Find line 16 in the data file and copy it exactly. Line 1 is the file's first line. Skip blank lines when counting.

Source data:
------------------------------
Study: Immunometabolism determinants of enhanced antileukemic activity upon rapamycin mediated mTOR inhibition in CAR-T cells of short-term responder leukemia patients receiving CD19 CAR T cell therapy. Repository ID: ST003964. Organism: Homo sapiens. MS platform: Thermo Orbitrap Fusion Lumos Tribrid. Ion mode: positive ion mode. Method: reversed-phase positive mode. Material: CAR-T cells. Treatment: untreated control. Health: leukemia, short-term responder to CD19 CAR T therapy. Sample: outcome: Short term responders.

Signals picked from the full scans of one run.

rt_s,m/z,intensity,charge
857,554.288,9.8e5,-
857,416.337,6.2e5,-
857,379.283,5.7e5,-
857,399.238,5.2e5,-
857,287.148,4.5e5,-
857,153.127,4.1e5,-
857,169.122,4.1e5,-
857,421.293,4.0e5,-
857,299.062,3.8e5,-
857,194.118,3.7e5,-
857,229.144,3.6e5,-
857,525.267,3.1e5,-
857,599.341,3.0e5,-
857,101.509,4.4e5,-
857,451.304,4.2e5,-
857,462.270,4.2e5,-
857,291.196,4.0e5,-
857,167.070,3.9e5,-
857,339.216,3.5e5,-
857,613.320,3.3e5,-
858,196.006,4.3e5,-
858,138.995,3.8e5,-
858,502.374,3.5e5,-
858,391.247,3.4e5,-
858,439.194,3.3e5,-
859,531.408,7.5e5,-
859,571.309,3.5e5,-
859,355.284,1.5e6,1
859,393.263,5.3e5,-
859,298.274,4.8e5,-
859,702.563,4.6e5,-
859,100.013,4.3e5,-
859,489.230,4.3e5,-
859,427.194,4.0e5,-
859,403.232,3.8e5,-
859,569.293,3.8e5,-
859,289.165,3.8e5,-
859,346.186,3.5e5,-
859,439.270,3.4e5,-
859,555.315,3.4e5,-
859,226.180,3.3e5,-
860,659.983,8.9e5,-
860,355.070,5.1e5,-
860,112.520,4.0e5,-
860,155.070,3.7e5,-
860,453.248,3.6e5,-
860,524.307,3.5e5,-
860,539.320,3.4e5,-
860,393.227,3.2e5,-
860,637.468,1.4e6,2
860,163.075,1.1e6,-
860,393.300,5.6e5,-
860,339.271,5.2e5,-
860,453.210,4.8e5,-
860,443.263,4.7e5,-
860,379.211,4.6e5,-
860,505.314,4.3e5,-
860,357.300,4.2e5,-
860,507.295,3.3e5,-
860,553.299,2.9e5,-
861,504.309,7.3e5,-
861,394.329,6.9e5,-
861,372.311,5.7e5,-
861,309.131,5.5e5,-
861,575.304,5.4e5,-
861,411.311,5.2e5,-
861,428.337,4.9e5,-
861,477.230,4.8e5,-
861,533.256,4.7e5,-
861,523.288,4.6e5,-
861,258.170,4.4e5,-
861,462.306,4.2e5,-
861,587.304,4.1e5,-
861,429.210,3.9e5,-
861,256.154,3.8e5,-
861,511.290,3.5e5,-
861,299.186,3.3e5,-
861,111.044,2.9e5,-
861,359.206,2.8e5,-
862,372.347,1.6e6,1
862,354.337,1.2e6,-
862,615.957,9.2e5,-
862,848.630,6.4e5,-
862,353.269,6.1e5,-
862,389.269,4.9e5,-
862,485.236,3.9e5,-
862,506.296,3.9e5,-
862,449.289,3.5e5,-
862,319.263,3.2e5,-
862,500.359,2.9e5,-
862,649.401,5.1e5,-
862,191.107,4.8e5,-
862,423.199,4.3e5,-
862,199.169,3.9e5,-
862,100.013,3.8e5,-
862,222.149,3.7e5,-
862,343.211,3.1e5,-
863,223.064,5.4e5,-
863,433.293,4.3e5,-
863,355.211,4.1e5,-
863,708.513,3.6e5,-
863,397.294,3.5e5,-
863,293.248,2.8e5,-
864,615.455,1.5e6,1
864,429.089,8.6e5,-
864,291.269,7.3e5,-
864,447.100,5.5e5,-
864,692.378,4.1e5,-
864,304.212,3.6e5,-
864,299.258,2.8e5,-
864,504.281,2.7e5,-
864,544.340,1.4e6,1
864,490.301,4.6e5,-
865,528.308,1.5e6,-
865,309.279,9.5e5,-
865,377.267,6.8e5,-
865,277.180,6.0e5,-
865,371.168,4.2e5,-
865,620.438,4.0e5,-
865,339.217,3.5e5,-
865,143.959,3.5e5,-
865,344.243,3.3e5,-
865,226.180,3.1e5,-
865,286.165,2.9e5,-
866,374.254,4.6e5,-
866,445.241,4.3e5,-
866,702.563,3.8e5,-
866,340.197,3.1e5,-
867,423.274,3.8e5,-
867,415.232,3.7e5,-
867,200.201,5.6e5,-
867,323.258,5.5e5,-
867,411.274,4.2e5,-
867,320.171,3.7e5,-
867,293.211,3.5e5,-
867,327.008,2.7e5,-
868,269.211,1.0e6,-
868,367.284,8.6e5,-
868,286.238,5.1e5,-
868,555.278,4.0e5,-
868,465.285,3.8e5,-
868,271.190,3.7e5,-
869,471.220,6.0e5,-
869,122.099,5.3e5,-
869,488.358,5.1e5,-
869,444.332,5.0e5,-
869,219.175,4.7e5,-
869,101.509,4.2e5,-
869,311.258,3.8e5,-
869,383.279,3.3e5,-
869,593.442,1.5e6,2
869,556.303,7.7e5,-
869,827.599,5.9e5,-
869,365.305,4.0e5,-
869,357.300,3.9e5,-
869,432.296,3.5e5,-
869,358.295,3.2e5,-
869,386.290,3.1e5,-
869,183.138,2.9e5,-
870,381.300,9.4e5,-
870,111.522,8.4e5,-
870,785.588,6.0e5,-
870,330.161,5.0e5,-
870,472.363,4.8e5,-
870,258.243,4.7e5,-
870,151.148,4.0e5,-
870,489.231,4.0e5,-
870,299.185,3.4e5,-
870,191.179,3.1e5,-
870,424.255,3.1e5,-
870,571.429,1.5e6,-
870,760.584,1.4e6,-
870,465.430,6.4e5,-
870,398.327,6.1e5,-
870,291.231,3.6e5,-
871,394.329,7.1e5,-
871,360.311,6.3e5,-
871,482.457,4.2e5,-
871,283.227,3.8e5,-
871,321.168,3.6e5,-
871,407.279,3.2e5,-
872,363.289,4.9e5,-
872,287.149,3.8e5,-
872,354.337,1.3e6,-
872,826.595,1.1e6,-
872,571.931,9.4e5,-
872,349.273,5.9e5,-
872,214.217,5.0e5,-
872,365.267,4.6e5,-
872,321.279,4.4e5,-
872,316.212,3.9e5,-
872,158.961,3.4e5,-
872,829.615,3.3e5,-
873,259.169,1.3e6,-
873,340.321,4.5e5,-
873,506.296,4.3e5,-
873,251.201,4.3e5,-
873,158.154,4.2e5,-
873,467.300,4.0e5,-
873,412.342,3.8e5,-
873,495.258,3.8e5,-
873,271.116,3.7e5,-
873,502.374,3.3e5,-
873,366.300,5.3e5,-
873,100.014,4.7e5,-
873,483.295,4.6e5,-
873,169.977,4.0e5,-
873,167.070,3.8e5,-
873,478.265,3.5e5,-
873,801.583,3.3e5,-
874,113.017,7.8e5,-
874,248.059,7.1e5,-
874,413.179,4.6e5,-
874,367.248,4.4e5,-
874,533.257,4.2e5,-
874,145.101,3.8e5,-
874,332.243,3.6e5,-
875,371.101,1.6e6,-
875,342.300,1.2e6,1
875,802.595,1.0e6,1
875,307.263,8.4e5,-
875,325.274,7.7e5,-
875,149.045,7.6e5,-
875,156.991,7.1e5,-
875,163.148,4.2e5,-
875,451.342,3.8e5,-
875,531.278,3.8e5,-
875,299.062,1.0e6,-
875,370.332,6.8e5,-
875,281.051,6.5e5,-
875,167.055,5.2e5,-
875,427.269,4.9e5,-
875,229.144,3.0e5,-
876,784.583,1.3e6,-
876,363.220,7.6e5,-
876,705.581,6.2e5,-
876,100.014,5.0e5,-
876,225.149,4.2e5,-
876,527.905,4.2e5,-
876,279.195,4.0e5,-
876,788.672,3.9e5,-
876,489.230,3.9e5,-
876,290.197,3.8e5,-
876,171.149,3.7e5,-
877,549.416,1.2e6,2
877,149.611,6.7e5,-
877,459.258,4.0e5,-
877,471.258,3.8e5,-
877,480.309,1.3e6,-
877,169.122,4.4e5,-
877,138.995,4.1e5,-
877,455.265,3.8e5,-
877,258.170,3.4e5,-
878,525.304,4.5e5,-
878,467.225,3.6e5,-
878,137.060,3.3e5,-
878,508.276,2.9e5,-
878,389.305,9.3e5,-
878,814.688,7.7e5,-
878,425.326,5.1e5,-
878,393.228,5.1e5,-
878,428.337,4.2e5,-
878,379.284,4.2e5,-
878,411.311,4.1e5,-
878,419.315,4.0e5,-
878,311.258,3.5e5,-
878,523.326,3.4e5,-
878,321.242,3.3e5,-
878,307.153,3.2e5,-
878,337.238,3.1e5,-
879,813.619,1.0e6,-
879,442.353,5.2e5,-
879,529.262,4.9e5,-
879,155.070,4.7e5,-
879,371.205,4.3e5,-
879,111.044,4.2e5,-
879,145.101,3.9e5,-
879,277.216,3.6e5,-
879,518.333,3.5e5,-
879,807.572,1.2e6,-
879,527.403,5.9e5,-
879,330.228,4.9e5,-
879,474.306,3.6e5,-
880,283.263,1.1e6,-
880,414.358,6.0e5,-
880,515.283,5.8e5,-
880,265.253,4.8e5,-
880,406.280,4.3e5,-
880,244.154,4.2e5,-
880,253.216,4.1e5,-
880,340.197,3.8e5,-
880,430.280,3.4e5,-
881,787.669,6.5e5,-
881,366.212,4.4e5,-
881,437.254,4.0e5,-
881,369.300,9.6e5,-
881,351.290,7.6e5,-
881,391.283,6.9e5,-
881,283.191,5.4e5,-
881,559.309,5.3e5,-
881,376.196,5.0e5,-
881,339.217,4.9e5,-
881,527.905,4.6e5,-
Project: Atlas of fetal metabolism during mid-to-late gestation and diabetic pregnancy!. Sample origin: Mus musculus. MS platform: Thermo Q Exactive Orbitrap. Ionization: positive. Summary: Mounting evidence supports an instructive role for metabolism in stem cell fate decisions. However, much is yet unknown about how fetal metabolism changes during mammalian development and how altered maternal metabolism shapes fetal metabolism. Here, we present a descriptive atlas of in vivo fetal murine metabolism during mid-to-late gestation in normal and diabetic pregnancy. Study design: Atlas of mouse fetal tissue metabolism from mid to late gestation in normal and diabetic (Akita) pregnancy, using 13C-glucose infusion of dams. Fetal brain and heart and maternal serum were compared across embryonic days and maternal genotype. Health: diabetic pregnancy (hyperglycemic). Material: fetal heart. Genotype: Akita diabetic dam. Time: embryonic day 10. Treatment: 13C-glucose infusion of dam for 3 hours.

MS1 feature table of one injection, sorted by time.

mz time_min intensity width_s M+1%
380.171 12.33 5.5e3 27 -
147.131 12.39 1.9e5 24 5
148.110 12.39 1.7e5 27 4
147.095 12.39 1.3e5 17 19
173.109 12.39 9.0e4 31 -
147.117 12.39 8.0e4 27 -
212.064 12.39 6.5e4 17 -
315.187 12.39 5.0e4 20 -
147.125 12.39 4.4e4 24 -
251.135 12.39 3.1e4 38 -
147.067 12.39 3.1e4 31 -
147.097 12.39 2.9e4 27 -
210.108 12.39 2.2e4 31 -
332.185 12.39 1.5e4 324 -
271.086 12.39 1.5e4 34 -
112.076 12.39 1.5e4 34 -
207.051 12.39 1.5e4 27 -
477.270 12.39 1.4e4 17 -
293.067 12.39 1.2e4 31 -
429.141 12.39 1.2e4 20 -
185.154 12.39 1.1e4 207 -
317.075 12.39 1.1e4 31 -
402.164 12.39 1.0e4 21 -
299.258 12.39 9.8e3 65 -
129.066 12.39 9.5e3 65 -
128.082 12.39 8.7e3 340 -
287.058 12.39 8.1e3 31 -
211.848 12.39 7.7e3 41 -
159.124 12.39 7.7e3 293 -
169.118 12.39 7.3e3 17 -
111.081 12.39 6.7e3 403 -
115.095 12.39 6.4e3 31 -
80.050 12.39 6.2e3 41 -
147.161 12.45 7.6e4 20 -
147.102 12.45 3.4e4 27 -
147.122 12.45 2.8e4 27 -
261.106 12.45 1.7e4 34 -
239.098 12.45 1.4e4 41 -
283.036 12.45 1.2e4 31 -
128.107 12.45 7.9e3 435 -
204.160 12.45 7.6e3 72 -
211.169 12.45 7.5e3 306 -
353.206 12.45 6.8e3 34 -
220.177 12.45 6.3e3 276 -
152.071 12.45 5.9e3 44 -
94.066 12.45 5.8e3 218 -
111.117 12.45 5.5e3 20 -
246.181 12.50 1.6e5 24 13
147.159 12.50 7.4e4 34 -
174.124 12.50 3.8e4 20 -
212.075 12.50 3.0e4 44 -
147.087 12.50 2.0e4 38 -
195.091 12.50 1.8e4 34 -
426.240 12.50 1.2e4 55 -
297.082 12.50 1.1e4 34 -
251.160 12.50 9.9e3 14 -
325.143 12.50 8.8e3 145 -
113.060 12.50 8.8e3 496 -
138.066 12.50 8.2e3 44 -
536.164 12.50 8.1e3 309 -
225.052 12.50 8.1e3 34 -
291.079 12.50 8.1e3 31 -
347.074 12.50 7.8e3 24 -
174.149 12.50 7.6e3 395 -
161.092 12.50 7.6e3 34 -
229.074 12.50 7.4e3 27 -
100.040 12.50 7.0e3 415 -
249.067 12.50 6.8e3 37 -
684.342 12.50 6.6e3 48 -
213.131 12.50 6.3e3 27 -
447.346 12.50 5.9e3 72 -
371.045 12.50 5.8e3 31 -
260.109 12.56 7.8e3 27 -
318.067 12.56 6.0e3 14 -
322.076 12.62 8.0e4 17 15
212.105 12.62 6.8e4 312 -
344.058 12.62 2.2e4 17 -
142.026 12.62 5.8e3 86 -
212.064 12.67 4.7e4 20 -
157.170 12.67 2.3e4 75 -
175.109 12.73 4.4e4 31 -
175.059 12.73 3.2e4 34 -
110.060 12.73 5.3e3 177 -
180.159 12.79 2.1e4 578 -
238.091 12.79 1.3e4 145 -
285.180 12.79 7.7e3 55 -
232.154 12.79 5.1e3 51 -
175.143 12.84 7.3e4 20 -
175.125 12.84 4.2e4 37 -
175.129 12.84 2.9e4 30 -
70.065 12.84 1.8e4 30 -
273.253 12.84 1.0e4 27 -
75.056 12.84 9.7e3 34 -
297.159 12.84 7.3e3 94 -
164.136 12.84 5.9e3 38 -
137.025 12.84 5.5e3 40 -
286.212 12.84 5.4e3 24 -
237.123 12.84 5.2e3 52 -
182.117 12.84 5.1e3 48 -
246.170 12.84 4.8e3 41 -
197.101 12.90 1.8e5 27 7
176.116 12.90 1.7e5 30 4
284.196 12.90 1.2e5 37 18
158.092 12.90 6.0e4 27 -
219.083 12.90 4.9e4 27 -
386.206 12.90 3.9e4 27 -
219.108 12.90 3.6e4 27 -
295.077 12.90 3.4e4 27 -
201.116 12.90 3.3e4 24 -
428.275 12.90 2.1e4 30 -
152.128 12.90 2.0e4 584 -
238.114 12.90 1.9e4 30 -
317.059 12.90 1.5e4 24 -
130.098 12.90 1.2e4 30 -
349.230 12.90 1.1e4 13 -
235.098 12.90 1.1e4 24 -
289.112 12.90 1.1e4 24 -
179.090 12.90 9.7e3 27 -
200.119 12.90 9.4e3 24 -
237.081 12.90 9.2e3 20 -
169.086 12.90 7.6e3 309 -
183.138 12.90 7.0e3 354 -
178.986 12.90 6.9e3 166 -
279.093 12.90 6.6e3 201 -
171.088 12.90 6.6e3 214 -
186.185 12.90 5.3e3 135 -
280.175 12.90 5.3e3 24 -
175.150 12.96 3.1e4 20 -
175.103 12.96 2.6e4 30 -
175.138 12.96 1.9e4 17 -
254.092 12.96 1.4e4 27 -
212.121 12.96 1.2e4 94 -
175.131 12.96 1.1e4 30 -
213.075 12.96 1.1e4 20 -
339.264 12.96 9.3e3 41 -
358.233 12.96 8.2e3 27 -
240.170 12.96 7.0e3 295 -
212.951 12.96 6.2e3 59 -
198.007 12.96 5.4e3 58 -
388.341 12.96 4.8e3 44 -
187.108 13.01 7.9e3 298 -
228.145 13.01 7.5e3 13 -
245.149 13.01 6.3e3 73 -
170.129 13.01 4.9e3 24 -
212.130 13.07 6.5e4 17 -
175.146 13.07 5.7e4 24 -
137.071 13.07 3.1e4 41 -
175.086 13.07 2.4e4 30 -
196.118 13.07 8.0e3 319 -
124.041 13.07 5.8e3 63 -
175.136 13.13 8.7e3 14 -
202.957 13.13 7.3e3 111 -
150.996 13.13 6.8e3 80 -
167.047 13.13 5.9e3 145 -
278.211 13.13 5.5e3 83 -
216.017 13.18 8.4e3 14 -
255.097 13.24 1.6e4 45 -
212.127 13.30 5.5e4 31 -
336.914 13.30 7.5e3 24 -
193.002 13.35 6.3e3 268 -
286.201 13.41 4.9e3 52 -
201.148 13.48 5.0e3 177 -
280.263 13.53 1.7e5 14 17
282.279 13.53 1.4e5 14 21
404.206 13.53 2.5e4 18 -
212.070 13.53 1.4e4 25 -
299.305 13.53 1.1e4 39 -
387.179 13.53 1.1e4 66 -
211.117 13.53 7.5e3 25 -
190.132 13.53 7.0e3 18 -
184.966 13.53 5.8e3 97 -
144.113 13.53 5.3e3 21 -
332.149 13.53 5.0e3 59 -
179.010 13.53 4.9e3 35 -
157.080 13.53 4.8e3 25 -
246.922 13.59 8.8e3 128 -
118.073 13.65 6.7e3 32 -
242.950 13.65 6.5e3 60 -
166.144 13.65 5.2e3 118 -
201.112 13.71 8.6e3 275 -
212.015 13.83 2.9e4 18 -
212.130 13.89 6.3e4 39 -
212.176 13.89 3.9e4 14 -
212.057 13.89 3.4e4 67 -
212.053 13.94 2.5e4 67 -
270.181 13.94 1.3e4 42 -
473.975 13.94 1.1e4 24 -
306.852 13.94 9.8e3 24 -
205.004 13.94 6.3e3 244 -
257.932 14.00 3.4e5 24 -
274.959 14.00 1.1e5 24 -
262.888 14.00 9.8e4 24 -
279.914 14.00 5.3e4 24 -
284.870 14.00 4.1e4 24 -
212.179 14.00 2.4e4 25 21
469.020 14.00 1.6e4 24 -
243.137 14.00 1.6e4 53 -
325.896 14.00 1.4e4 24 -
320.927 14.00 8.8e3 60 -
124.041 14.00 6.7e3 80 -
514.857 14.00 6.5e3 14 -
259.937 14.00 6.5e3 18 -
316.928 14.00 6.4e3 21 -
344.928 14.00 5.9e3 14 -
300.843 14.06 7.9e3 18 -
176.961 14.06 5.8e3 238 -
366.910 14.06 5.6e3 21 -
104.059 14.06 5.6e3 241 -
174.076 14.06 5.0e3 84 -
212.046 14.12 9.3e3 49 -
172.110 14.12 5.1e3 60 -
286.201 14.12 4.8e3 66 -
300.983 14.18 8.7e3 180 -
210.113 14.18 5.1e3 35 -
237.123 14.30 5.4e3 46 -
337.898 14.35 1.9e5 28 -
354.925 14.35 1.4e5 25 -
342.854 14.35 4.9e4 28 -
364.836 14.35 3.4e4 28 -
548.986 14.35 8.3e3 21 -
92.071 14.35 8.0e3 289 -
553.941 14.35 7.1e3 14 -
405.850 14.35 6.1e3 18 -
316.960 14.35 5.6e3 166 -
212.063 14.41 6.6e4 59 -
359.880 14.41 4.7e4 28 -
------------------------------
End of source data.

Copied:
857,599.341,3.0e5,-